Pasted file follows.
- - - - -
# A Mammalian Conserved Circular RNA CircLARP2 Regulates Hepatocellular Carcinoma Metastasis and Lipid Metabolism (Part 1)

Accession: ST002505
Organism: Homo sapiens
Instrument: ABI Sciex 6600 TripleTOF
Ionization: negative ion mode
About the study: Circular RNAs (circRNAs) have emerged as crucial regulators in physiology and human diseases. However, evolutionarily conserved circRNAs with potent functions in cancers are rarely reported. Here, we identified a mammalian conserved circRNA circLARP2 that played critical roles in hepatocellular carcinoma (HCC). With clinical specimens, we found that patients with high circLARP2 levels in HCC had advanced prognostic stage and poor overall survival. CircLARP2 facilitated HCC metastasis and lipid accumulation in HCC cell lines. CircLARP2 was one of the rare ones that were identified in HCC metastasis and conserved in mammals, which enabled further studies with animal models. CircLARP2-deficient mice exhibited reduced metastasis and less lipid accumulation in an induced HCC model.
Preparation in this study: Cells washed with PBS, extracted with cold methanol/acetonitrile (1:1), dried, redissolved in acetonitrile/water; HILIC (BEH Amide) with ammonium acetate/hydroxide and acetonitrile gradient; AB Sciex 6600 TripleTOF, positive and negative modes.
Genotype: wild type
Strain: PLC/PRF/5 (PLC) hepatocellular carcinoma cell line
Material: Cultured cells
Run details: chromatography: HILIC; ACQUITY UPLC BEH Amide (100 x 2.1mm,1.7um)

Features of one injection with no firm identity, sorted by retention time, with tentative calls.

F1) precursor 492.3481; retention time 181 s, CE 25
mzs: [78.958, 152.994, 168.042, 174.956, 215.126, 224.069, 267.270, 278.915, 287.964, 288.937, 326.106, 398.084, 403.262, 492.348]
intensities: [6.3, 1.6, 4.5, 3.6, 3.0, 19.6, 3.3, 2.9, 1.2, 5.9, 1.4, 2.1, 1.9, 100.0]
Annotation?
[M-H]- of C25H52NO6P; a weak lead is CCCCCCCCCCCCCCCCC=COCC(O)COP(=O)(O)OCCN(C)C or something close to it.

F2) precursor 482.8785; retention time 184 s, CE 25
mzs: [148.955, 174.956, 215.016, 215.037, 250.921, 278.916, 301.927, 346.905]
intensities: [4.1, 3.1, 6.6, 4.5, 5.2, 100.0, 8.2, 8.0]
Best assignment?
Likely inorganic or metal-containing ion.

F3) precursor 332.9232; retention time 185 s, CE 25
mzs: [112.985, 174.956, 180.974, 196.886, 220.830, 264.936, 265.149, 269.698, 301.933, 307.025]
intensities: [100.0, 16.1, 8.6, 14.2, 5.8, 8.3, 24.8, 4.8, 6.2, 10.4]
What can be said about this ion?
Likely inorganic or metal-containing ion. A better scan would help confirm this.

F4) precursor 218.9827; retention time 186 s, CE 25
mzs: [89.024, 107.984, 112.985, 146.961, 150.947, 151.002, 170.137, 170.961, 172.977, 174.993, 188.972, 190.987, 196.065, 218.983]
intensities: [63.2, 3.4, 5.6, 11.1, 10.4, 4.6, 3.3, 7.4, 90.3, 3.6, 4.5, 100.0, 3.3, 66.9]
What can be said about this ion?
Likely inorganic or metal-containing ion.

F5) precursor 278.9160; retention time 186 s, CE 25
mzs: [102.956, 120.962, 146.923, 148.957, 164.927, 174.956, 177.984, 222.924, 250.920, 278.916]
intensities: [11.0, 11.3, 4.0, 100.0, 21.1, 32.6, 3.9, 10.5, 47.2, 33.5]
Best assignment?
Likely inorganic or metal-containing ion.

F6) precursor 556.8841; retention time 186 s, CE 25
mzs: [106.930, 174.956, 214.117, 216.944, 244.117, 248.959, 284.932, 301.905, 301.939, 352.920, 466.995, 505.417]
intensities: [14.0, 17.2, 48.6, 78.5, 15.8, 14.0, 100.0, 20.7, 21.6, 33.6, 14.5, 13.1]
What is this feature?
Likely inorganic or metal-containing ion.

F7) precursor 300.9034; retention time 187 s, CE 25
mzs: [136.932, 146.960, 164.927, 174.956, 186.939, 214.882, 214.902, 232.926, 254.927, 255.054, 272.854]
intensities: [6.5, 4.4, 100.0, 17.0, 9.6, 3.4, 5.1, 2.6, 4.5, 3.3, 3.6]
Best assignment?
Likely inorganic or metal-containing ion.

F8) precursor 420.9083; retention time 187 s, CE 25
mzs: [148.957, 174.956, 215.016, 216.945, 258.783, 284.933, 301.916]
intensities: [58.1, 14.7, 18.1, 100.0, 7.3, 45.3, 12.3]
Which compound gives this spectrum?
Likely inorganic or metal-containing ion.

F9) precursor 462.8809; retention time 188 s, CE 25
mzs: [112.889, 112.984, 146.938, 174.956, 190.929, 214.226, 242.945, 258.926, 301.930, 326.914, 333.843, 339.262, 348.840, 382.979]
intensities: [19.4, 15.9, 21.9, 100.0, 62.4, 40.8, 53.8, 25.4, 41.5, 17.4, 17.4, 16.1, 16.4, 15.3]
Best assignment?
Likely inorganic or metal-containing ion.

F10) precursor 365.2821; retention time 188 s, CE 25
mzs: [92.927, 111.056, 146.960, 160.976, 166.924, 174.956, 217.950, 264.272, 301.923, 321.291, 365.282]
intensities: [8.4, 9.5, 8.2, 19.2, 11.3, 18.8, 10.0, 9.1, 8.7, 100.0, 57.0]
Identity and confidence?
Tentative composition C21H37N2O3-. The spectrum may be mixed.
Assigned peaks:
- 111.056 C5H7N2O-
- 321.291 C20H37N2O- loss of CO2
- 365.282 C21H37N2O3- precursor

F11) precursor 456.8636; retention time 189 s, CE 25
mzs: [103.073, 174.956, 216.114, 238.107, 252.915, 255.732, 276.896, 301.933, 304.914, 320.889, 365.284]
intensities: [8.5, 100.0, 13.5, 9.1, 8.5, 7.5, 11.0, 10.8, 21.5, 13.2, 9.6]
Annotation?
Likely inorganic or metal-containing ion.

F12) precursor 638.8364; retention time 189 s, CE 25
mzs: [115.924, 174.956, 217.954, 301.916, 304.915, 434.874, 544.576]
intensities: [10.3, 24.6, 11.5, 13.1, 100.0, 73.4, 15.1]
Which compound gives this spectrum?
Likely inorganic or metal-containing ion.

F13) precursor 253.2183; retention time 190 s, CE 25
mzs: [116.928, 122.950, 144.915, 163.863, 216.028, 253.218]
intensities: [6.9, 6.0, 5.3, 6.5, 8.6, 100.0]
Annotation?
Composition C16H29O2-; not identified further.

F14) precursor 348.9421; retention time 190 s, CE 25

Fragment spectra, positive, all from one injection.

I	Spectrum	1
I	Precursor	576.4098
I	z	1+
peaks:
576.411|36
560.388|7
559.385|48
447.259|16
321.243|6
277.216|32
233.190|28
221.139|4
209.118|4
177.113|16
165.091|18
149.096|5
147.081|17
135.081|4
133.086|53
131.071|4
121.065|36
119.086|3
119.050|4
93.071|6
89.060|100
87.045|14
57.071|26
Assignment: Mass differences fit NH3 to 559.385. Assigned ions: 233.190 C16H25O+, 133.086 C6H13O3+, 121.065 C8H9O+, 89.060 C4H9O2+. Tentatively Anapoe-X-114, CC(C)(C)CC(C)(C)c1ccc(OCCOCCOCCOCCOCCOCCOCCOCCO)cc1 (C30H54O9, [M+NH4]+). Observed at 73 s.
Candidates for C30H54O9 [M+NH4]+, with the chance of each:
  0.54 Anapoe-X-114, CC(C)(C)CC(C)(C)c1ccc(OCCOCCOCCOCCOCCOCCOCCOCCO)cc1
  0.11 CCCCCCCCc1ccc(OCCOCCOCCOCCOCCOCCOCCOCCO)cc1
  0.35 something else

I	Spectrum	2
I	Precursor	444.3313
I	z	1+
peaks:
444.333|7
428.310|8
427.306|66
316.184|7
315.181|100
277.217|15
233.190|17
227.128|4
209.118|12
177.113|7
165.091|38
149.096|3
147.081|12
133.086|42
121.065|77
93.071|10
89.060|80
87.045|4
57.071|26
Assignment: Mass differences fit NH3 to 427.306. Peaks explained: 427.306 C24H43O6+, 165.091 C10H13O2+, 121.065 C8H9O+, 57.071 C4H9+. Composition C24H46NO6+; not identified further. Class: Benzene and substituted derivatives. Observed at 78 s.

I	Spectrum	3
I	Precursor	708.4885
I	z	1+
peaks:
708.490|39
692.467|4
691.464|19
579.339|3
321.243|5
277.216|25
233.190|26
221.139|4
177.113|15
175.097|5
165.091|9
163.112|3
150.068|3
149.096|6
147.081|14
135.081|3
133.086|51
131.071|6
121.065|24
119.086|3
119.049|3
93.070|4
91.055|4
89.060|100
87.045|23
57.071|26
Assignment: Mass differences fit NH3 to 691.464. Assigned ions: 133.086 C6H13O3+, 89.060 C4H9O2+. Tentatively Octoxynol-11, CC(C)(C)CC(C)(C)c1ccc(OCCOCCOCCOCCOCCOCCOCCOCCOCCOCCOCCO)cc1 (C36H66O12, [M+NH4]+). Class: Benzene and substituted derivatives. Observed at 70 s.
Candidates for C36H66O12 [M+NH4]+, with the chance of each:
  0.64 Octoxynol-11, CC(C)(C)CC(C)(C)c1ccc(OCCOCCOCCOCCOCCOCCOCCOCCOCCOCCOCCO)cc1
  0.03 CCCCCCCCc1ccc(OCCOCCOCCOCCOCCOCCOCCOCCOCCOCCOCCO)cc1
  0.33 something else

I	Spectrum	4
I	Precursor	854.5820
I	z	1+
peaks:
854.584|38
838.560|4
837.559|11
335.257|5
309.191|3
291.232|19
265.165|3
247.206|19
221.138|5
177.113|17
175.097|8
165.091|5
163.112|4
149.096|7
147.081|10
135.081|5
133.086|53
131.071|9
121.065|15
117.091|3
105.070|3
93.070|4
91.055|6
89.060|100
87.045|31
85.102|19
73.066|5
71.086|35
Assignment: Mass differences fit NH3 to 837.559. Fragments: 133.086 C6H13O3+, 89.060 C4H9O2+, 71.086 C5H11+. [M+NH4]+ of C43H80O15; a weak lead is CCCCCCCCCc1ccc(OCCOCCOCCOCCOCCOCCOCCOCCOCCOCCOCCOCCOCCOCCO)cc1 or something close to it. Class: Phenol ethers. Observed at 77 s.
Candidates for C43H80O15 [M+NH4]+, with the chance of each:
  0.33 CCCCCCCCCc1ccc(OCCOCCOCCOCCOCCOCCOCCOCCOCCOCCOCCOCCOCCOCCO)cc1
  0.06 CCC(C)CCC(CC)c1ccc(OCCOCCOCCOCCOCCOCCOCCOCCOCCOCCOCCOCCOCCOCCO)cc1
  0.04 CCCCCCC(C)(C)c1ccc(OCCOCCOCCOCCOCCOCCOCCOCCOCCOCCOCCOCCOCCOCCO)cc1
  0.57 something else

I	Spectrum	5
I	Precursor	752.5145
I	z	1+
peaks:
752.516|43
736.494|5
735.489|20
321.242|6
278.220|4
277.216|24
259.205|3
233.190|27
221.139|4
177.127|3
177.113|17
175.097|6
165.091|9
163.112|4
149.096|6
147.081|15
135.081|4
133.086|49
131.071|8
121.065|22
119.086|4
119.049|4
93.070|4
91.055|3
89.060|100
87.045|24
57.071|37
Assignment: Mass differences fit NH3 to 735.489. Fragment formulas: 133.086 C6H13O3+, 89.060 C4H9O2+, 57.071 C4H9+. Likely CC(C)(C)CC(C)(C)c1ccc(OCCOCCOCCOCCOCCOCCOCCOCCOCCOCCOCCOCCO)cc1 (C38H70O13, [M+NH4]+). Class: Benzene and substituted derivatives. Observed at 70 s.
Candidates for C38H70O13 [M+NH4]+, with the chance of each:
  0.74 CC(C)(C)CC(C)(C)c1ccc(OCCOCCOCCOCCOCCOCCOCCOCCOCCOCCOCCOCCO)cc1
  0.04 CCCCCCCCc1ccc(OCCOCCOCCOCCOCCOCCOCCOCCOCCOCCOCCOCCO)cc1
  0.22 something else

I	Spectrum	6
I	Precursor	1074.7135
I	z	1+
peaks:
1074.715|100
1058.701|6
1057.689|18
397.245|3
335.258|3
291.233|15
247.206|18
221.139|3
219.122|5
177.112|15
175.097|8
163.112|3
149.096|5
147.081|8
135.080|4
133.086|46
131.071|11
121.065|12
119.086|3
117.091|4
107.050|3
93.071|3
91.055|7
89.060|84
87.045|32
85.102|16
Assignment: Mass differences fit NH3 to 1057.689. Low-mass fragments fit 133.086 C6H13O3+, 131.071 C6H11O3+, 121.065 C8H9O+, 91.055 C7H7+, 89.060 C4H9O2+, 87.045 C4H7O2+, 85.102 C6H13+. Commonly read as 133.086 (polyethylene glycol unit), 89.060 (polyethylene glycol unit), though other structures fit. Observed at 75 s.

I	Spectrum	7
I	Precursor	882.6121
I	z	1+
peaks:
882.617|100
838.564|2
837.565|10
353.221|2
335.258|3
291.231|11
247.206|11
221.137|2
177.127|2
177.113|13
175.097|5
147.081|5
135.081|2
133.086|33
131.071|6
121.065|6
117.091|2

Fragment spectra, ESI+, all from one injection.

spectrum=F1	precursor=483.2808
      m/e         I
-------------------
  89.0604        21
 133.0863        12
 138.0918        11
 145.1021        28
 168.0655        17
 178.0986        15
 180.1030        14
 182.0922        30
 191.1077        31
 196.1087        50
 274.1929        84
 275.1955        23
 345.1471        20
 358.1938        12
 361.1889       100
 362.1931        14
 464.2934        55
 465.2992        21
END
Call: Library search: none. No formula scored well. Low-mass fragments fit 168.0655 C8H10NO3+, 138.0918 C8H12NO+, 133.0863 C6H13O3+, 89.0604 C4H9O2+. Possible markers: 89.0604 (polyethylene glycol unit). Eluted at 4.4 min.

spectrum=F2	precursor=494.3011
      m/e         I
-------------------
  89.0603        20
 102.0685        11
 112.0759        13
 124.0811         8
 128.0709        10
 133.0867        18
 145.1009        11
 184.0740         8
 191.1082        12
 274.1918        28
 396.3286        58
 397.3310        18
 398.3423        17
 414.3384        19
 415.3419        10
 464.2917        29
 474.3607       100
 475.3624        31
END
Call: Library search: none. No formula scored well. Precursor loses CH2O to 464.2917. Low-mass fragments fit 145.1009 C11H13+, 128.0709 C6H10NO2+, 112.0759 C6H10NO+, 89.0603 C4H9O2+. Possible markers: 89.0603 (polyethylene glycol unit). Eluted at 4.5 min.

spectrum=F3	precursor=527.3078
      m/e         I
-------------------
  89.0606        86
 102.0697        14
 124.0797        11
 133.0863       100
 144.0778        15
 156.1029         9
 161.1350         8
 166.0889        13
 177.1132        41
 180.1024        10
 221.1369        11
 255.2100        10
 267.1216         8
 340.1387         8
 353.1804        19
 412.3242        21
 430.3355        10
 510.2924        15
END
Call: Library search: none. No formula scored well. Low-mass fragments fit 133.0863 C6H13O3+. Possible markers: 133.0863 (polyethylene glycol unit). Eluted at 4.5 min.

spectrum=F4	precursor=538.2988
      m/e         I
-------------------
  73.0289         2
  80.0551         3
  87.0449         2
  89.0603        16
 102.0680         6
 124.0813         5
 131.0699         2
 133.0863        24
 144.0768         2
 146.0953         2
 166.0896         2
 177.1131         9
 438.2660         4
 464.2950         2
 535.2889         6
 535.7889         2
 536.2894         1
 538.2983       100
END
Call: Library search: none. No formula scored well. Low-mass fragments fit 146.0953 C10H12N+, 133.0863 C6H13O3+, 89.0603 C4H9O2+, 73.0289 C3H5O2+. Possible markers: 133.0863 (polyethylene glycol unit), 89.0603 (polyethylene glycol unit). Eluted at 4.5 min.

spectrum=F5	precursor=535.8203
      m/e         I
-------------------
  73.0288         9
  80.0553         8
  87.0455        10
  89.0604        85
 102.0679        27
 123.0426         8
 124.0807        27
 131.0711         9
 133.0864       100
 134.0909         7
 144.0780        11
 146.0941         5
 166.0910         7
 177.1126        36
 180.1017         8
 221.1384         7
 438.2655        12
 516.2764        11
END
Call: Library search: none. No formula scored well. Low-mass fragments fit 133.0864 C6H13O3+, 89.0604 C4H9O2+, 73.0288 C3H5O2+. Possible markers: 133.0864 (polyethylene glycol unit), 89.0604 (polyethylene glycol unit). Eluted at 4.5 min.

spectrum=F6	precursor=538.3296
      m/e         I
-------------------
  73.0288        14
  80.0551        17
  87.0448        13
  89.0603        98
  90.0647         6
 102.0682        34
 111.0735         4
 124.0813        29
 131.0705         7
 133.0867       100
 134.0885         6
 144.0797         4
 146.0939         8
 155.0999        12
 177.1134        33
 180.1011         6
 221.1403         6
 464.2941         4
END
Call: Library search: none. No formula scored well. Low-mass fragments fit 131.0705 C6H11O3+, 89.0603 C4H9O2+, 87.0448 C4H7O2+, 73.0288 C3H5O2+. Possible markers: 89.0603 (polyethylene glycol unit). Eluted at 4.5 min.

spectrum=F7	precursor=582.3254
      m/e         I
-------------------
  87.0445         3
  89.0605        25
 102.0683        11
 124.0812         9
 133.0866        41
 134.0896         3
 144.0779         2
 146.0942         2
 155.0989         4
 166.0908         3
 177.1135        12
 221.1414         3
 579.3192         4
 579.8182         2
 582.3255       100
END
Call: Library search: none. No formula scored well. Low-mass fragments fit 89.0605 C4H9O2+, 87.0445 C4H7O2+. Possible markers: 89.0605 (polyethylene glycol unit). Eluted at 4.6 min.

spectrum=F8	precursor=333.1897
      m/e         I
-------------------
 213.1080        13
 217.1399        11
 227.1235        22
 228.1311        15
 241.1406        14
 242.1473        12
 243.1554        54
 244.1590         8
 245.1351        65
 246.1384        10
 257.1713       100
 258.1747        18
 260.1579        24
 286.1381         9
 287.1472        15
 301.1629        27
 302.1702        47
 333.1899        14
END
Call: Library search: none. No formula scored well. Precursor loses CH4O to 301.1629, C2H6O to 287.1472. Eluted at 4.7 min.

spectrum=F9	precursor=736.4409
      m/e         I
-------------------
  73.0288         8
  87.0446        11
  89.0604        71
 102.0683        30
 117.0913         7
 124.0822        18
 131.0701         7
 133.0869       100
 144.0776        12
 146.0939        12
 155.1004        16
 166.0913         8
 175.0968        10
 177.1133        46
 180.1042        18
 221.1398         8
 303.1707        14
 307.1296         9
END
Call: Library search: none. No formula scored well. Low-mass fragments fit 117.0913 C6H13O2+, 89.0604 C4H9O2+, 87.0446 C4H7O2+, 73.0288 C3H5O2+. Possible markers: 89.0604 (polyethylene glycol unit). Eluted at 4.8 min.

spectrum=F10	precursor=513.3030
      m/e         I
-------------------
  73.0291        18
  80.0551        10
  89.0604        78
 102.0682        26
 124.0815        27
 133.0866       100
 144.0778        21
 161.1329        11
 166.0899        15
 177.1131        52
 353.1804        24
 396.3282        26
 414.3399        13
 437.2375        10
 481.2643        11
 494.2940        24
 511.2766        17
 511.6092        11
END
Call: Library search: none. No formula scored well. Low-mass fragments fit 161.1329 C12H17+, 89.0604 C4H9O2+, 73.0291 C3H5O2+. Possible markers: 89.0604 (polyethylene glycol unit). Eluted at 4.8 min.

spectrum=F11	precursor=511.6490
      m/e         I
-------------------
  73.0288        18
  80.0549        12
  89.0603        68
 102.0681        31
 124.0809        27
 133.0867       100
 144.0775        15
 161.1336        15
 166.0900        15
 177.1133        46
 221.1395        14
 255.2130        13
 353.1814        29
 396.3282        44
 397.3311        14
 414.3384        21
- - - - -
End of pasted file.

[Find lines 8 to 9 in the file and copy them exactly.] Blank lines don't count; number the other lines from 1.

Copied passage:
Genotype: wild type
Strain: PLC/PRF/5 (PLC) hepatocellular carcinoma cell line